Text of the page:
Sunday Digest 20/10/13 this weekends must-read digital comics with Neil Gaiman’s Lost Tales, Molly Danger, Phonogram and The Deep
This week’s Sunday Digest features must-read digital comics from Neil Gaiman and Knockabout Comics with charity graphic novel Neil Gaiman’s Lost Tales on the Sequential iPad app, Jamal Igle’s pre-teen/Guided View superhero adventure Molly Danger, Kieron Gillen and Jamie McKelvie’s groundbreaking Phonogram, plus another offering from ‘Down Under’ with The Deep: Here Be Dragons from Gestalt Comics in Australia.
Neil Gaiman’s Lost Tales (Sequential/Knockabout Comics)
It’s an exciting time to be a Neil Gaiman fan, not only is there going to be new issue of Sandman coming out soon, but his forgotten classic Miracleman is being re-issued in January. But if you can’t wait until then be sure to check out Neil Gaiman’s Lost Tales on the Sequential app this weekend which reprints some of earliest work in comics and will see money donated to the Malaroa No Zmore UK charity for every issue downloaded. The Lost Tales features 13 tales from his early years in comics, including all of his offerings from the controversial Outrageous Tales from the Old Testament and Seven Deadly Sins which features a couple of incredible collaborations which the legendary Bryan Talbot as well as an early team up with Dave McKean who would go on to create all the covers for the Sandman. Even at this stage you can see Gaimans satirical views on religion and themes like immortality and spirituality coming through in his work, even if they are a little tough around the edges compared to his later, more polished masterpieces. Alongside these early classics is an interview he conducted in 1988 and some production notes on the Sandman, as well as bonus material such as covers and sketches, all of which make this an absolute must for any Gaiman fan – plus don’t forget you’re helping world a little bit too!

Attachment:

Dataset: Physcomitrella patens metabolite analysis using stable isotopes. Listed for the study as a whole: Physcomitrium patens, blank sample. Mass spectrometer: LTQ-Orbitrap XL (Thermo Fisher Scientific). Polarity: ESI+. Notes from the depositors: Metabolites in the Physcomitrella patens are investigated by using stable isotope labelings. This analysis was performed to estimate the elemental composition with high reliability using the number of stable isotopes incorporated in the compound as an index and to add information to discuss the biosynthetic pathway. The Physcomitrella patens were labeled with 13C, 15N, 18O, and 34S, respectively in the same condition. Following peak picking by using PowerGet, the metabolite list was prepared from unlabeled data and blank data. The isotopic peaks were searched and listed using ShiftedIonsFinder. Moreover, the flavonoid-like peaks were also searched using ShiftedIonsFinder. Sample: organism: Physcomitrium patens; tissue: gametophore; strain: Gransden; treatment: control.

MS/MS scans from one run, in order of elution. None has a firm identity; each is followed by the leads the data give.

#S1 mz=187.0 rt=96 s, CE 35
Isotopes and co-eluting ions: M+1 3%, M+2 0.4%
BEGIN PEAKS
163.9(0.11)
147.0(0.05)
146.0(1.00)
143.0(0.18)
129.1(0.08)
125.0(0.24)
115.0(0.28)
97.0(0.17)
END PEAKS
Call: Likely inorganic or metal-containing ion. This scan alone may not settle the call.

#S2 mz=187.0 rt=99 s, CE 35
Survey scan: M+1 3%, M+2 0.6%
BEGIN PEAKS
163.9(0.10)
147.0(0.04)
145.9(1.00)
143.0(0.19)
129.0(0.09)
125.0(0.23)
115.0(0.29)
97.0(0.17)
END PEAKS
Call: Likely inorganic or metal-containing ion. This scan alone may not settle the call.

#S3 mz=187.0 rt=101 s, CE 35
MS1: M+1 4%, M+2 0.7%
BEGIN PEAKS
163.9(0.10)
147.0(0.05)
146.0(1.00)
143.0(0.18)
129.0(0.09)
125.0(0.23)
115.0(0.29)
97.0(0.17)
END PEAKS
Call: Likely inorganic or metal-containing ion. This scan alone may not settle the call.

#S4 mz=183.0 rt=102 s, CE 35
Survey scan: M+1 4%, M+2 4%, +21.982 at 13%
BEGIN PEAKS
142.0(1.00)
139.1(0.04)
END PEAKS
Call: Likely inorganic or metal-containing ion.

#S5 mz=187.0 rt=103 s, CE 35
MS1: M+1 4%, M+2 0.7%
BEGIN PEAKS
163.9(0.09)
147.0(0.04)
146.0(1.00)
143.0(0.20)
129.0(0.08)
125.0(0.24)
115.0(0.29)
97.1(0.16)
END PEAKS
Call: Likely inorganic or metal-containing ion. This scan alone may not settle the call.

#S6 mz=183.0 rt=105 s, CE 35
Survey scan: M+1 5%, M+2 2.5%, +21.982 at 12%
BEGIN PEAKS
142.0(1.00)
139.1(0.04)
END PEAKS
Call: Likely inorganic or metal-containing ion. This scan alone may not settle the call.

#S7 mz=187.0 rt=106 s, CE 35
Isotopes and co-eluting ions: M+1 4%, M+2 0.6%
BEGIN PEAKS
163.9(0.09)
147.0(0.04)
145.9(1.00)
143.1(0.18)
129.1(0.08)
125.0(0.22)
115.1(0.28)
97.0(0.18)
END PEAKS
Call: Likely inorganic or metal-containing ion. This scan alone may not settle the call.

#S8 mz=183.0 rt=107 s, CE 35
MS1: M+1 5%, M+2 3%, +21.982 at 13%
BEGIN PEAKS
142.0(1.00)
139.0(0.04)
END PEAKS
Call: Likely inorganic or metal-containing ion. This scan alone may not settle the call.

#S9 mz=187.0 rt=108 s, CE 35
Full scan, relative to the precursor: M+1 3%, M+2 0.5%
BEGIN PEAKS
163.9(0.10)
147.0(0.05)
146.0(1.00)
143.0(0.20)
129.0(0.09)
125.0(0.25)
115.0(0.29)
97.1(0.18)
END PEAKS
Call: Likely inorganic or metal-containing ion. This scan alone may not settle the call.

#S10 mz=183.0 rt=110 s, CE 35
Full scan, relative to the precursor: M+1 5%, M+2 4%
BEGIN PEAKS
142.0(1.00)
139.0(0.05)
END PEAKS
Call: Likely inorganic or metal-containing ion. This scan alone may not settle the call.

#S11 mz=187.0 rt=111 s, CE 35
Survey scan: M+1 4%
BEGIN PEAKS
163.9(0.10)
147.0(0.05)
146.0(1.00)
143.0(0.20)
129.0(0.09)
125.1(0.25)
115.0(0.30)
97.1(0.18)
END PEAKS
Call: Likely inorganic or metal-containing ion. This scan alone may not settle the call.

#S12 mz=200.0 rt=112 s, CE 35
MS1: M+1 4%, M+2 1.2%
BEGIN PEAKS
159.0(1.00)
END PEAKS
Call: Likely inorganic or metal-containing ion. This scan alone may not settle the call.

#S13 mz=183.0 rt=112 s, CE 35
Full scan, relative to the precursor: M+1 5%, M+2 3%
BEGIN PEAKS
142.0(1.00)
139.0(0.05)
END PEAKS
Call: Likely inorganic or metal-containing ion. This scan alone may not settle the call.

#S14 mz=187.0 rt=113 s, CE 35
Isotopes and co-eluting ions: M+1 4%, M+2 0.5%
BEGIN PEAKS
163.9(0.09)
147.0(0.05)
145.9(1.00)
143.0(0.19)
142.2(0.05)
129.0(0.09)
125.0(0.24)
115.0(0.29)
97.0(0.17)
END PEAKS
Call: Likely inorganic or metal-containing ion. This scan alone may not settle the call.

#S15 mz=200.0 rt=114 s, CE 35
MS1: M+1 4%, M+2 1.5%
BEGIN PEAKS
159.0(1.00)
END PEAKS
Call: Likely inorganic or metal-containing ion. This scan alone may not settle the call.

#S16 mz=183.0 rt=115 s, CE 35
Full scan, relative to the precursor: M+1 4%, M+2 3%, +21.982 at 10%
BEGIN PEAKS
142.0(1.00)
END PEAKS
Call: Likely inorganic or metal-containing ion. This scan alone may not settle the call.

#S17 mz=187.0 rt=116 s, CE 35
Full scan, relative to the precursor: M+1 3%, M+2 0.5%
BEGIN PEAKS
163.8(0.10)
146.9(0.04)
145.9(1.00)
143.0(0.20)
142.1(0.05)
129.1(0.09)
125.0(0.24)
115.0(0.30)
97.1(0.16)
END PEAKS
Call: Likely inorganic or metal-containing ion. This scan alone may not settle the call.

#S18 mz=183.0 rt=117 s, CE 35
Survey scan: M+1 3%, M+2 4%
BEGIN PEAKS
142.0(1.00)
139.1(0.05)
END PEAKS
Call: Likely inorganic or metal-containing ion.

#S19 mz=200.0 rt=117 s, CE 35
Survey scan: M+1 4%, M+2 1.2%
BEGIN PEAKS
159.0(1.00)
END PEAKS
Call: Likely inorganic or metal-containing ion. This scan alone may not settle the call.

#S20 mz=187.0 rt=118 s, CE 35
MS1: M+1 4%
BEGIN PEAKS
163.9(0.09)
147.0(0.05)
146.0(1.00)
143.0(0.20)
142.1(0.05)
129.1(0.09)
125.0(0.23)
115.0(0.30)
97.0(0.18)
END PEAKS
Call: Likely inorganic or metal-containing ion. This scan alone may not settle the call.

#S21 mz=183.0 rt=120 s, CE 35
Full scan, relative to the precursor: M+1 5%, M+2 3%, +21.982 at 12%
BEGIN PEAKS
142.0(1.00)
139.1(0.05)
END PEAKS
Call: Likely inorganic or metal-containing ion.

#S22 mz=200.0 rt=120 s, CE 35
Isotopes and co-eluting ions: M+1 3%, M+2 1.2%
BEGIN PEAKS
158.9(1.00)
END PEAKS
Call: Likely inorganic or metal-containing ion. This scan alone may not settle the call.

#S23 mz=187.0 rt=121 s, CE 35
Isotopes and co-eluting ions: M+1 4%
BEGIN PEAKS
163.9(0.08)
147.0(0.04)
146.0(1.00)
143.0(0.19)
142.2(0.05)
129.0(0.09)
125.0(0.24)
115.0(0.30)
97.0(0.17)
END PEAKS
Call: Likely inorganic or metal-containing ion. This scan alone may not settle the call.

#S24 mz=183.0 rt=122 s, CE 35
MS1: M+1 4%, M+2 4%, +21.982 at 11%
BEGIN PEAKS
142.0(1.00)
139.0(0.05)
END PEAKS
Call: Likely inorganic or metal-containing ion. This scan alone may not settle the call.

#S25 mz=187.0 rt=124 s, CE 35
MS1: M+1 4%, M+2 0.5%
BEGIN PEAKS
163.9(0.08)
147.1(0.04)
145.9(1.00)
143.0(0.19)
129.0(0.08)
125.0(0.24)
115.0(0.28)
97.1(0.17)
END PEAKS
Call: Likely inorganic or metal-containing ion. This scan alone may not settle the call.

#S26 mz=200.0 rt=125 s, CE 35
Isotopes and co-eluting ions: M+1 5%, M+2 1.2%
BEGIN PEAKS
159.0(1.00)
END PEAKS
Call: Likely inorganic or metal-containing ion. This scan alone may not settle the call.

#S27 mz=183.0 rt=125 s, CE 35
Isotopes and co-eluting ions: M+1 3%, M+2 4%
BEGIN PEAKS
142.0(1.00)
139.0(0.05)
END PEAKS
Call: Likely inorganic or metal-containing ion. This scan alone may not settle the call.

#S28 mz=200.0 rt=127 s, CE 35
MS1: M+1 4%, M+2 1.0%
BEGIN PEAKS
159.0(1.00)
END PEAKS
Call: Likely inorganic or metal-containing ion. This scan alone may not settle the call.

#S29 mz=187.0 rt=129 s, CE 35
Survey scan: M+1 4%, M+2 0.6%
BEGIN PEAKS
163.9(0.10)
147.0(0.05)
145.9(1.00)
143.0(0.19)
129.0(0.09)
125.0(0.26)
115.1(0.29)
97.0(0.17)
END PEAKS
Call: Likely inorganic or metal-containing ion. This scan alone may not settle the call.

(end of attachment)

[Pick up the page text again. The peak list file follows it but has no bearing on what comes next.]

Neil Gaiman’s Lost Tales is available on the Sequential iPad app which can be downloaded here
Molly Danger #2 (Action Labs)
After the all out action of issue 1, its time for circumspection and exposition in this second outing for Jamal Igle’s pre-teen superhero. With Dr Medula safely locked away its up to D.A.R.T. to deal with the fall out from the super mech attack both logistically and emotionally. As Molly attempts to deal with the dichotomy of being a 10 year old superhero who’s been saving the city of Coopersville for 10 years it raises more questions than her handlers have answers for. With this humanising of Molly’s condition it gives the book much more of an emotive heart than you might expect and it’s this kind of depth that makes Molly Danger more than just another teen super hero book. Backed up with its slick use of Guided View and stylish artwork from superhero veteran Igle, Molly Danger has so much more depth and substance in its story telling than Marvel’s recent Infinite output or DC’s DC2 Interactive titles and shows that digital comics can be about so much than spectacle. By mixing pathos and heart with a smart exciting superhero story that uses the technology to improve it’s story-telling, this it is a book that is perfect for all ages and is up there at the very top of the Guided View hierarchy when it comes to innovation, readability and most important of all – fun.
Molly Danger #2 is available from ComiXology for just £0.69/$0.99